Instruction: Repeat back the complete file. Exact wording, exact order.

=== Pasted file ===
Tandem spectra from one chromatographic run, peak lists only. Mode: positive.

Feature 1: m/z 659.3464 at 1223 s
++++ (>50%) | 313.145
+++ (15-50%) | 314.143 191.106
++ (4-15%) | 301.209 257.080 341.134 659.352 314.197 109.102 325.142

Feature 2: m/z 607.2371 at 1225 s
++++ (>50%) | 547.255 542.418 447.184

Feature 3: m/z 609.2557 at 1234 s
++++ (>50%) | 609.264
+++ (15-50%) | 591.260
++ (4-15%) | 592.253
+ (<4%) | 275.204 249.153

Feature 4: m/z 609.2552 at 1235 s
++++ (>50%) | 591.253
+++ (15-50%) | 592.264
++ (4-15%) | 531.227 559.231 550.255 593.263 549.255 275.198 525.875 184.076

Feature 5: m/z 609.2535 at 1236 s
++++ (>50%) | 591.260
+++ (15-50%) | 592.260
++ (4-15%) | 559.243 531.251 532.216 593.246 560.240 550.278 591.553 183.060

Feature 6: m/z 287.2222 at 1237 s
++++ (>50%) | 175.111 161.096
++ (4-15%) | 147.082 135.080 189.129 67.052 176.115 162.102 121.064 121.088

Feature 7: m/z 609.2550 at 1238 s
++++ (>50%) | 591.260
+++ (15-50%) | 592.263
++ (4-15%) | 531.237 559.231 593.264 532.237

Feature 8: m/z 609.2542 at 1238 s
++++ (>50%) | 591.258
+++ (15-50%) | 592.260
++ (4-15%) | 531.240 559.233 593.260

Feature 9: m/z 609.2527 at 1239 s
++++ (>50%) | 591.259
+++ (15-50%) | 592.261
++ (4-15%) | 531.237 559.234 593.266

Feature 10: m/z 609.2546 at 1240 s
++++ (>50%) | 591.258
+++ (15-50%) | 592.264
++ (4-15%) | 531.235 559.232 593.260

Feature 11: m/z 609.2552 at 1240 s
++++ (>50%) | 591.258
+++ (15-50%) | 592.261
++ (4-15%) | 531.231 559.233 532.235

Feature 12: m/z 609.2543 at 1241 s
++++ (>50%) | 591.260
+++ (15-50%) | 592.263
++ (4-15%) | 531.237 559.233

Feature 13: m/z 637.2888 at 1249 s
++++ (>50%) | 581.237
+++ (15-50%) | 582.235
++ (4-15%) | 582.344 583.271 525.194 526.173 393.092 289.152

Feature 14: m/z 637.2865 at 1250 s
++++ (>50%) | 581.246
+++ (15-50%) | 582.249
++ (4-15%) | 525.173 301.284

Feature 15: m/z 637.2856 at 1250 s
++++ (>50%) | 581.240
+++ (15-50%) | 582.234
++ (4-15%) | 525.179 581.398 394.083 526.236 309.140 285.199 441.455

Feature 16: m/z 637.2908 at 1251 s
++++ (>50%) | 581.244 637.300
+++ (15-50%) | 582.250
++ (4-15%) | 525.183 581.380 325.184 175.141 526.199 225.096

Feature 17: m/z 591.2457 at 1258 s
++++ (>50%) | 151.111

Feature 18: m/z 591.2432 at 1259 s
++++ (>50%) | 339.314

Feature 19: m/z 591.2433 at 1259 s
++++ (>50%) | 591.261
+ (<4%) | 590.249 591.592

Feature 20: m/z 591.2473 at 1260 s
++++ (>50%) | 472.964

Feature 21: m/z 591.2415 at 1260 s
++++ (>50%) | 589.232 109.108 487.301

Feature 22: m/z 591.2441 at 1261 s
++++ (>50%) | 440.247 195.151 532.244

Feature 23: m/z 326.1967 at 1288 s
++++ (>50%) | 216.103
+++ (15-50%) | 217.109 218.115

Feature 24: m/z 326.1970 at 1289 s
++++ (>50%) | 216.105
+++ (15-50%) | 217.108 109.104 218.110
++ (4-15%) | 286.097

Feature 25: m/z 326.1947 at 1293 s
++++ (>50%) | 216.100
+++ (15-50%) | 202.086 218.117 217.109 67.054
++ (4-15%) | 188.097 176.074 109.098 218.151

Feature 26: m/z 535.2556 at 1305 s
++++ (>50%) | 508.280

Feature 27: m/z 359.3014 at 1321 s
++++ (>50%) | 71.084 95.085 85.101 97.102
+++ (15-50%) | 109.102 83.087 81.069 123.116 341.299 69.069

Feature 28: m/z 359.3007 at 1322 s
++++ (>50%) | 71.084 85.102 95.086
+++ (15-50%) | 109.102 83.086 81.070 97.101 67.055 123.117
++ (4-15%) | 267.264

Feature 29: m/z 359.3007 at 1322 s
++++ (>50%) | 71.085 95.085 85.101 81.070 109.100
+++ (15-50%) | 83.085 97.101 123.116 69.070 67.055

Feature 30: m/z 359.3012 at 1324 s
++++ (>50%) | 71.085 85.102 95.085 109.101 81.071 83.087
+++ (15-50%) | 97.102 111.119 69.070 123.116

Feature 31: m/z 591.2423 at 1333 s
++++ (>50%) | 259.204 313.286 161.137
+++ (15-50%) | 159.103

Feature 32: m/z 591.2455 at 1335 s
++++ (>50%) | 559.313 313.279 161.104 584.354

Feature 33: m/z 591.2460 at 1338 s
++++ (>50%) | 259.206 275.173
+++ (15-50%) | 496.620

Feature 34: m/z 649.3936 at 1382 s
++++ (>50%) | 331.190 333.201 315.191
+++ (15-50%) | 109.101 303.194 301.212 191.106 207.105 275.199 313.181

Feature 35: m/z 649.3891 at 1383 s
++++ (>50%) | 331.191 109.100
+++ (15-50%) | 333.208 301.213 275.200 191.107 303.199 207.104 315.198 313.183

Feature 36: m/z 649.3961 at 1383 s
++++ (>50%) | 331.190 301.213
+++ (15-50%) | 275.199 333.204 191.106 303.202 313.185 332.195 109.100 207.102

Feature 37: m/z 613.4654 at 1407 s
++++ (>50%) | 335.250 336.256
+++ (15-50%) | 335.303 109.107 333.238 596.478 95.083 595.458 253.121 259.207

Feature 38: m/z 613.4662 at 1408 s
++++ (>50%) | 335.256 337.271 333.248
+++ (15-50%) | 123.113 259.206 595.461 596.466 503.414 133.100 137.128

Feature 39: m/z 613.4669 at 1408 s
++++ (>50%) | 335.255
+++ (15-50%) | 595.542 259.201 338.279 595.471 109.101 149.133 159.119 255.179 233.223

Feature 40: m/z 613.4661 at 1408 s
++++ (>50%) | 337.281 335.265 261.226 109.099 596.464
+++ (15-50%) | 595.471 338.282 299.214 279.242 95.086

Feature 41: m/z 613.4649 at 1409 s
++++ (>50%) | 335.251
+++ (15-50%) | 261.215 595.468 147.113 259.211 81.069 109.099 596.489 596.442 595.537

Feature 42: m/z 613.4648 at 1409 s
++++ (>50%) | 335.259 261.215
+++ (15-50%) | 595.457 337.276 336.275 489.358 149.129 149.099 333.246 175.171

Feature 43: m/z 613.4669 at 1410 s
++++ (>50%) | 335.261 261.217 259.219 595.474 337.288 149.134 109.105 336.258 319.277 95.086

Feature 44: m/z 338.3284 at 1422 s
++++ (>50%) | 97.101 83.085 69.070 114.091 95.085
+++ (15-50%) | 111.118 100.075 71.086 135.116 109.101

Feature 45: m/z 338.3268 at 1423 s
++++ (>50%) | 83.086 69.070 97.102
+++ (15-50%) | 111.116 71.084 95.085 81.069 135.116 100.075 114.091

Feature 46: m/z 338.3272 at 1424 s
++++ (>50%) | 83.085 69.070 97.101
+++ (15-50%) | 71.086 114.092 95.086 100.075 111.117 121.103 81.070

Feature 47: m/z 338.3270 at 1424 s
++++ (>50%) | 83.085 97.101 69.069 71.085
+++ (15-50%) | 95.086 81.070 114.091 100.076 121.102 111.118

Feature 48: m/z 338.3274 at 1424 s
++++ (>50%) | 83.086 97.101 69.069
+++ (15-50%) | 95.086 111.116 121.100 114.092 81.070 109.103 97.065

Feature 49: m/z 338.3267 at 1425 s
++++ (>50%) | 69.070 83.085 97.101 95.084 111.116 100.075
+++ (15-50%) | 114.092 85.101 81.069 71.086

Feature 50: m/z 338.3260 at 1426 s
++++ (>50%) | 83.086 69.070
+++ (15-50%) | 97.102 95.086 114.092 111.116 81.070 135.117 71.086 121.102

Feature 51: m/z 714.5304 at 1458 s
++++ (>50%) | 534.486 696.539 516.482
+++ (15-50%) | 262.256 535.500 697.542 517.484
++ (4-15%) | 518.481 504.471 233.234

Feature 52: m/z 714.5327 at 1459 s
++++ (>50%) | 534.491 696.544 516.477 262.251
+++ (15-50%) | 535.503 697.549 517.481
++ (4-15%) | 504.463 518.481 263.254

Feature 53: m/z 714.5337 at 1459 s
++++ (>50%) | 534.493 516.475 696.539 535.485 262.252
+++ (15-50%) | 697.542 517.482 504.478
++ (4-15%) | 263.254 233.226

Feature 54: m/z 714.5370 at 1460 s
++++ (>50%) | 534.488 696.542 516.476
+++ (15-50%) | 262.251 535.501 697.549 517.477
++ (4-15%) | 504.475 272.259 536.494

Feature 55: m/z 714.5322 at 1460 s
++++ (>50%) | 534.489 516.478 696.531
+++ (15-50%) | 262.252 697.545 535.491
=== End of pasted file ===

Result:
Tandem spectra from one chromatographic run, peak lists only. Mode: positive.

Feature 1: m/z 659.3464 at 1223 s
++++ (>50%) | 313.145
+++ (15-50%) | 314.143 191.106
++ (4-15%) | 301.209 257.080 341.134 659.352 314.197 109.102 325.142

Feature 2: m/z 607.2371 at 1225 s
++++ (>50%) | 547.255 542.418 447.184

Feature 3: m/z 609.2557 at 1234 s
++++ (>50%) | 609.264
+++ (15-50%) | 591.260
++ (4-15%) | 592.253
+ (<4%) | 275.204 249.153

Feature 4: m/z 609.2552 at 1235 s
++++ (>50%) | 591.253
+++ (15-50%) | 592.264
++ (4-15%) | 531.227 559.231 550.255 593.263 549.255 275.198 525.875 184.076

Feature 5: m/z 609.2535 at 1236 s
++++ (>50%) | 591.260
+++ (15-50%) | 592.260
++ (4-15%) | 559.243 531.251 532.216 593.246 560.240 550.278 591.553 183.060

Feature 6: m/z 287.2222 at 1237 s
++++ (>50%) | 175.111 161.096
++ (4-15%) | 147.082 135.080 189.129 67.052 176.115 162.102 121.064 121.088

Feature 7: m/z 609.2550 at 1238 s
++++ (>50%) | 591.260
+++ (15-50%) | 592.263
++ (4-15%) | 531.237 559.231 593.264 532.237

Feature 8: m/z 609.2542 at 1238 s
++++ (>50%) | 591.258
+++ (15-50%) | 592.260
++ (4-15%) | 531.240 559.233 593.260

Feature 9: m/z 609.2527 at 1239 s
++++ (>50%) | 591.259
+++ (15-50%) | 592.261
++ (4-15%) | 531.237 559.234 593.266

Feature 10: m/z 609.2546 at 1240 s
++++ (>50%) | 591.258
+++ (15-50%) | 592.264
++ (4-15%) | 531.235 559.232 593.260

Feature 11: m/z 609.2552 at 1240 s
++++ (>50%) | 591.258
+++ (15-50%) | 592.261
++ (4-15%) | 531.231 559.233 532.235

Feature 12: m/z 609.2543 at 1241 s
++++ (>50%) | 591.260
+++ (15-50%) | 592.263
++ (4-15%) | 531.237 559.233

Feature 13: m/z 637.2888 at 1249 s
++++ (>50%) | 581.237
+++ (15-50%) | 582.235
++ (4-15%) | 582.344 583.271 525.194 526.173 393.092 289.152

Feature 14: m/z 637.2865 at 1250 s
++++ (>50%) | 581.246
+++ (15-50%) | 582.249
++ (4-15%) | 525.173 301.284

Feature 15: m/z 637.2856 at 1250 s
++++ (>50%) | 581.240
+++ (15-50%) | 582.234
++ (4-15%) | 525.179 581.398 394.083 526.236 309.140 285.199 441.455

Feature 16: m/z 637.2908 at 1251 s
++++ (>50%) | 581.244 637.300
+++ (15-50%) | 582.250
++ (4-15%) | 525.183 581.380 325.184 175.141 526.199 225.096

Feature 17: m/z 591.2457 at 1258 s
++++ (>50%) | 151.111

Feature 18: m/z 591.2432 at 1259 s
++++ (>50%) | 339.314

Feature 19: m/z 591.2433 at 1259 s
++++ (>50%) | 591.261
+ (<4%) | 590.249 591.592

Feature 20: m/z 591.2473 at 1260 s
++++ (>50%) | 472.964

Feature 21: m/z 591.2415 at 1260 s
++++ (>50%) | 589.232 109.108 487.301

Feature 22: m/z 591.2441 at 1261 s
++++ (>50%) | 440.247 195.151 532.244

Feature 23: m/z 326.1967 at 1288 s
++++ (>50%) | 216.103
+++ (15-50%) | 217.109 218.115

Feature 24: m/z 326.1970 at 1289 s
++++ (>50%) | 216.105
+++ (15-50%) | 217.108 109.104 218.110
++ (4-15%) | 286.097

Feature 25: m/z 326.1947 at 1293 s
++++ (>50%) | 216.100
+++ (15-50%) | 202.086 218.117 217.109 67.054
++ (4-15%) | 188.097 176.074 109.098 218.151

Feature 26: m/z 535.2556 at 1305 s
++++ (>50%) | 508.280

Feature 27: m/z 359.3014 at 1321 s
++++ (>50%) | 71.084 95.085 85.101 97.102
+++ (15-50%) | 109.102 83.087 81.069 123.116 341.299 69.069

Feature 28: m/z 359.3007 at 1322 s
++++ (>50%) | 71.084 85.102 95.086
+++ (15-50%) | 109.102 83.086 81.070 97.101 67.055 123.117
++ (4-15%) | 267.264

Feature 29: m/z 359.3007 at 1322 s
++++ (>50%) | 71.085 95.085 85.101 81.070 109.100
+++ (15-50%) | 83.085 97.101 123.116 69.070 67.055

Feature 30: m/z 359.3012 at 1324 s
++++ (>50%) | 71.085 85.102 95.085 109.101 81.071 83.087
+++ (15-50%) | 97.102 111.119 69.070 123.116

Feature 31: m/z 591.2423 at 1333 s
++++ (>50%) | 259.204 313.286 161.137
+++ (15-50%) | 159.103

Feature 32: m/z 591.2455 at 1335 s
++++ (>50%) | 559.313 313.279 161.104 584.354

Feature 33: m/z 591.2460 at 1338 s
++++ (>50%) | 259.206 275.173
+++ (15-50%) | 496.620

Feature 34: m/z 649.3936 at 1382 s
++++ (>50%) | 331.190 333.201 315.191
+++ (15-50%) | 109.101 303.194 301.212 191.106 207.105 275.199 313.181

Feature 35: m/z 649.3891 at 1383 s
++++ (>50%) | 331.191 109.100
+++ (15-50%) | 333.208 301.213 275.200 191.107 303.199 207.104 315.198 313.183

Feature 36: m/z 649.3961 at 1383 s
++++ (>50%) | 331.190 301.213
+++ (15-50%) | 275.199 333.204 191.106 303.202 313.185 332.195 109.100 207.102

Feature 37: m/z 613.4654 at 1407 s
++++ (>50%) | 335.250 336.256
+++ (15-50%) | 335.303 109.107 333.238 596.478 95.083 595.458 253.121 259.207

Feature 38: m/z 613.4662 at 1408 s
++++ (>50%) | 335.256 337.271 333.248
+++ (15-50%) | 123.113 259.206 595.461 596.466 503.414 133.100 137.128

Feature 39: m/z 613.4669 at 1408 s
++++ (>50%) | 335.255
+++ (15-50%) | 595.542 259.201 338.279 595.471 109.101 149.133 159.119 255.179 233.223

Feature 40: m/z 613.4661 at 1408 s
++++ (>50%) | 337.281 335.265 261.226 109.099 596.464
+++ (15-50%) | 595.471 338.282 299.214 279.242 95.086

Feature 41: m/z 613.4649 at 1409 s
++++ (>50%) | 335.251
+++ (15-50%) | 261.215 595.468 147.113 259.211 81.069 109.099 596.489 596.442 595.537

Feature 42: m/z 613.4648 at 1409 s
++++ (>50%) | 335.259 261.215
+++ (15-50%) | 595.457 337.276 336.275 489.358 149.129 149.099 333.246 175.171

Feature 43: m/z 613.4669 at 1410 s
++++ (>50%) | 335.261 261.217 259.219 595.474 337.288 149.134 109.105 336.258 319.277 95.086

Feature 44: m/z 338.3284 at 1422 s
++++ (>50%) | 97.101 83.085 69.070 114.091 95.085
+++ (15-50%) | 111.118 100.075 71.086 135.116 109.101

Feature 45: m/z 338.3268 at 1423 s
++++ (>50%) | 83.086 69.070 97.102
+++ (15-50%) | 111.116 71.084 95.085 81.069 135.116 100.075 114.091

Feature 46: m/z 338.3272 at 1424 s
++++ (>50%) | 83.085 69.070 97.101
+++ (15-50%) | 71.086 114.092 95.086 100.075 111.117 121.103 81.070

Feature 47: m/z 338.3270 at 1424 s
++++ (>50%) | 83.085 97.101 69.069 71.085
+++ (15-50%) | 95.086 81.070 114.091 100.076 121.102 111.118

Feature 48: m/z 338.3274 at 1424 s
++++ (>50%) | 83.086 97.101 69.069
+++ (15-50%) | 95.086 111.116 121.100 114.092 81.070 109.103 97.065

Feature 49: m/z 338.3267 at 1425 s
++++ (>50%) | 69.070 83.085 97.101 95.084 111.116 100.075
+++ (15-50%) | 114.092 85.101 81.069 71.086

Feature 50: m/z 338.3260 at 1426 s
++++ (>50%) | 83.086 69.070
+++ (15-50%) | 97.102 95.086 114.092 111.116 81.070 135.117 71.086 121.102

Feature 51: m/z 714.5304 at 1458 s
++++ (>50%) | 534.486 696.539 516.482
+++ (15-50%) | 262.256 535.500 697.542 517.484
++ (4-15%) | 518.481 504.471 233.234

Feature 52: m/z 714.5327 at 1459 s
++++ (>50%) | 534.491 696.544 516.477 262.251
+++ (15-50%) | 535.503 697.549 517.481
++ (4-15%) | 504.463 518.481 263.254

Feature 53: m/z 714.5337 at 1459 s
++++ (>50%) | 534.493 516.475 696.539 535.485 262.252
+++ (15-50%) | 697.542 517.482 504.478
++ (4-15%) | 263.254 233.226

Feature 54: m/z 714.5370 at 1460 s
++++ (>50%) | 534.488 696.542 516.476
+++ (15-50%) | 262.251 535.501 697.549 517.477
++ (4-15%) | 504.475 272.259 536.494

Feature 55: m/z 714.5322 at 1460 s
++++ (>50%) | 534.489 516.478 696.531
+++ (15-50%) | 262.252 697.545 535.491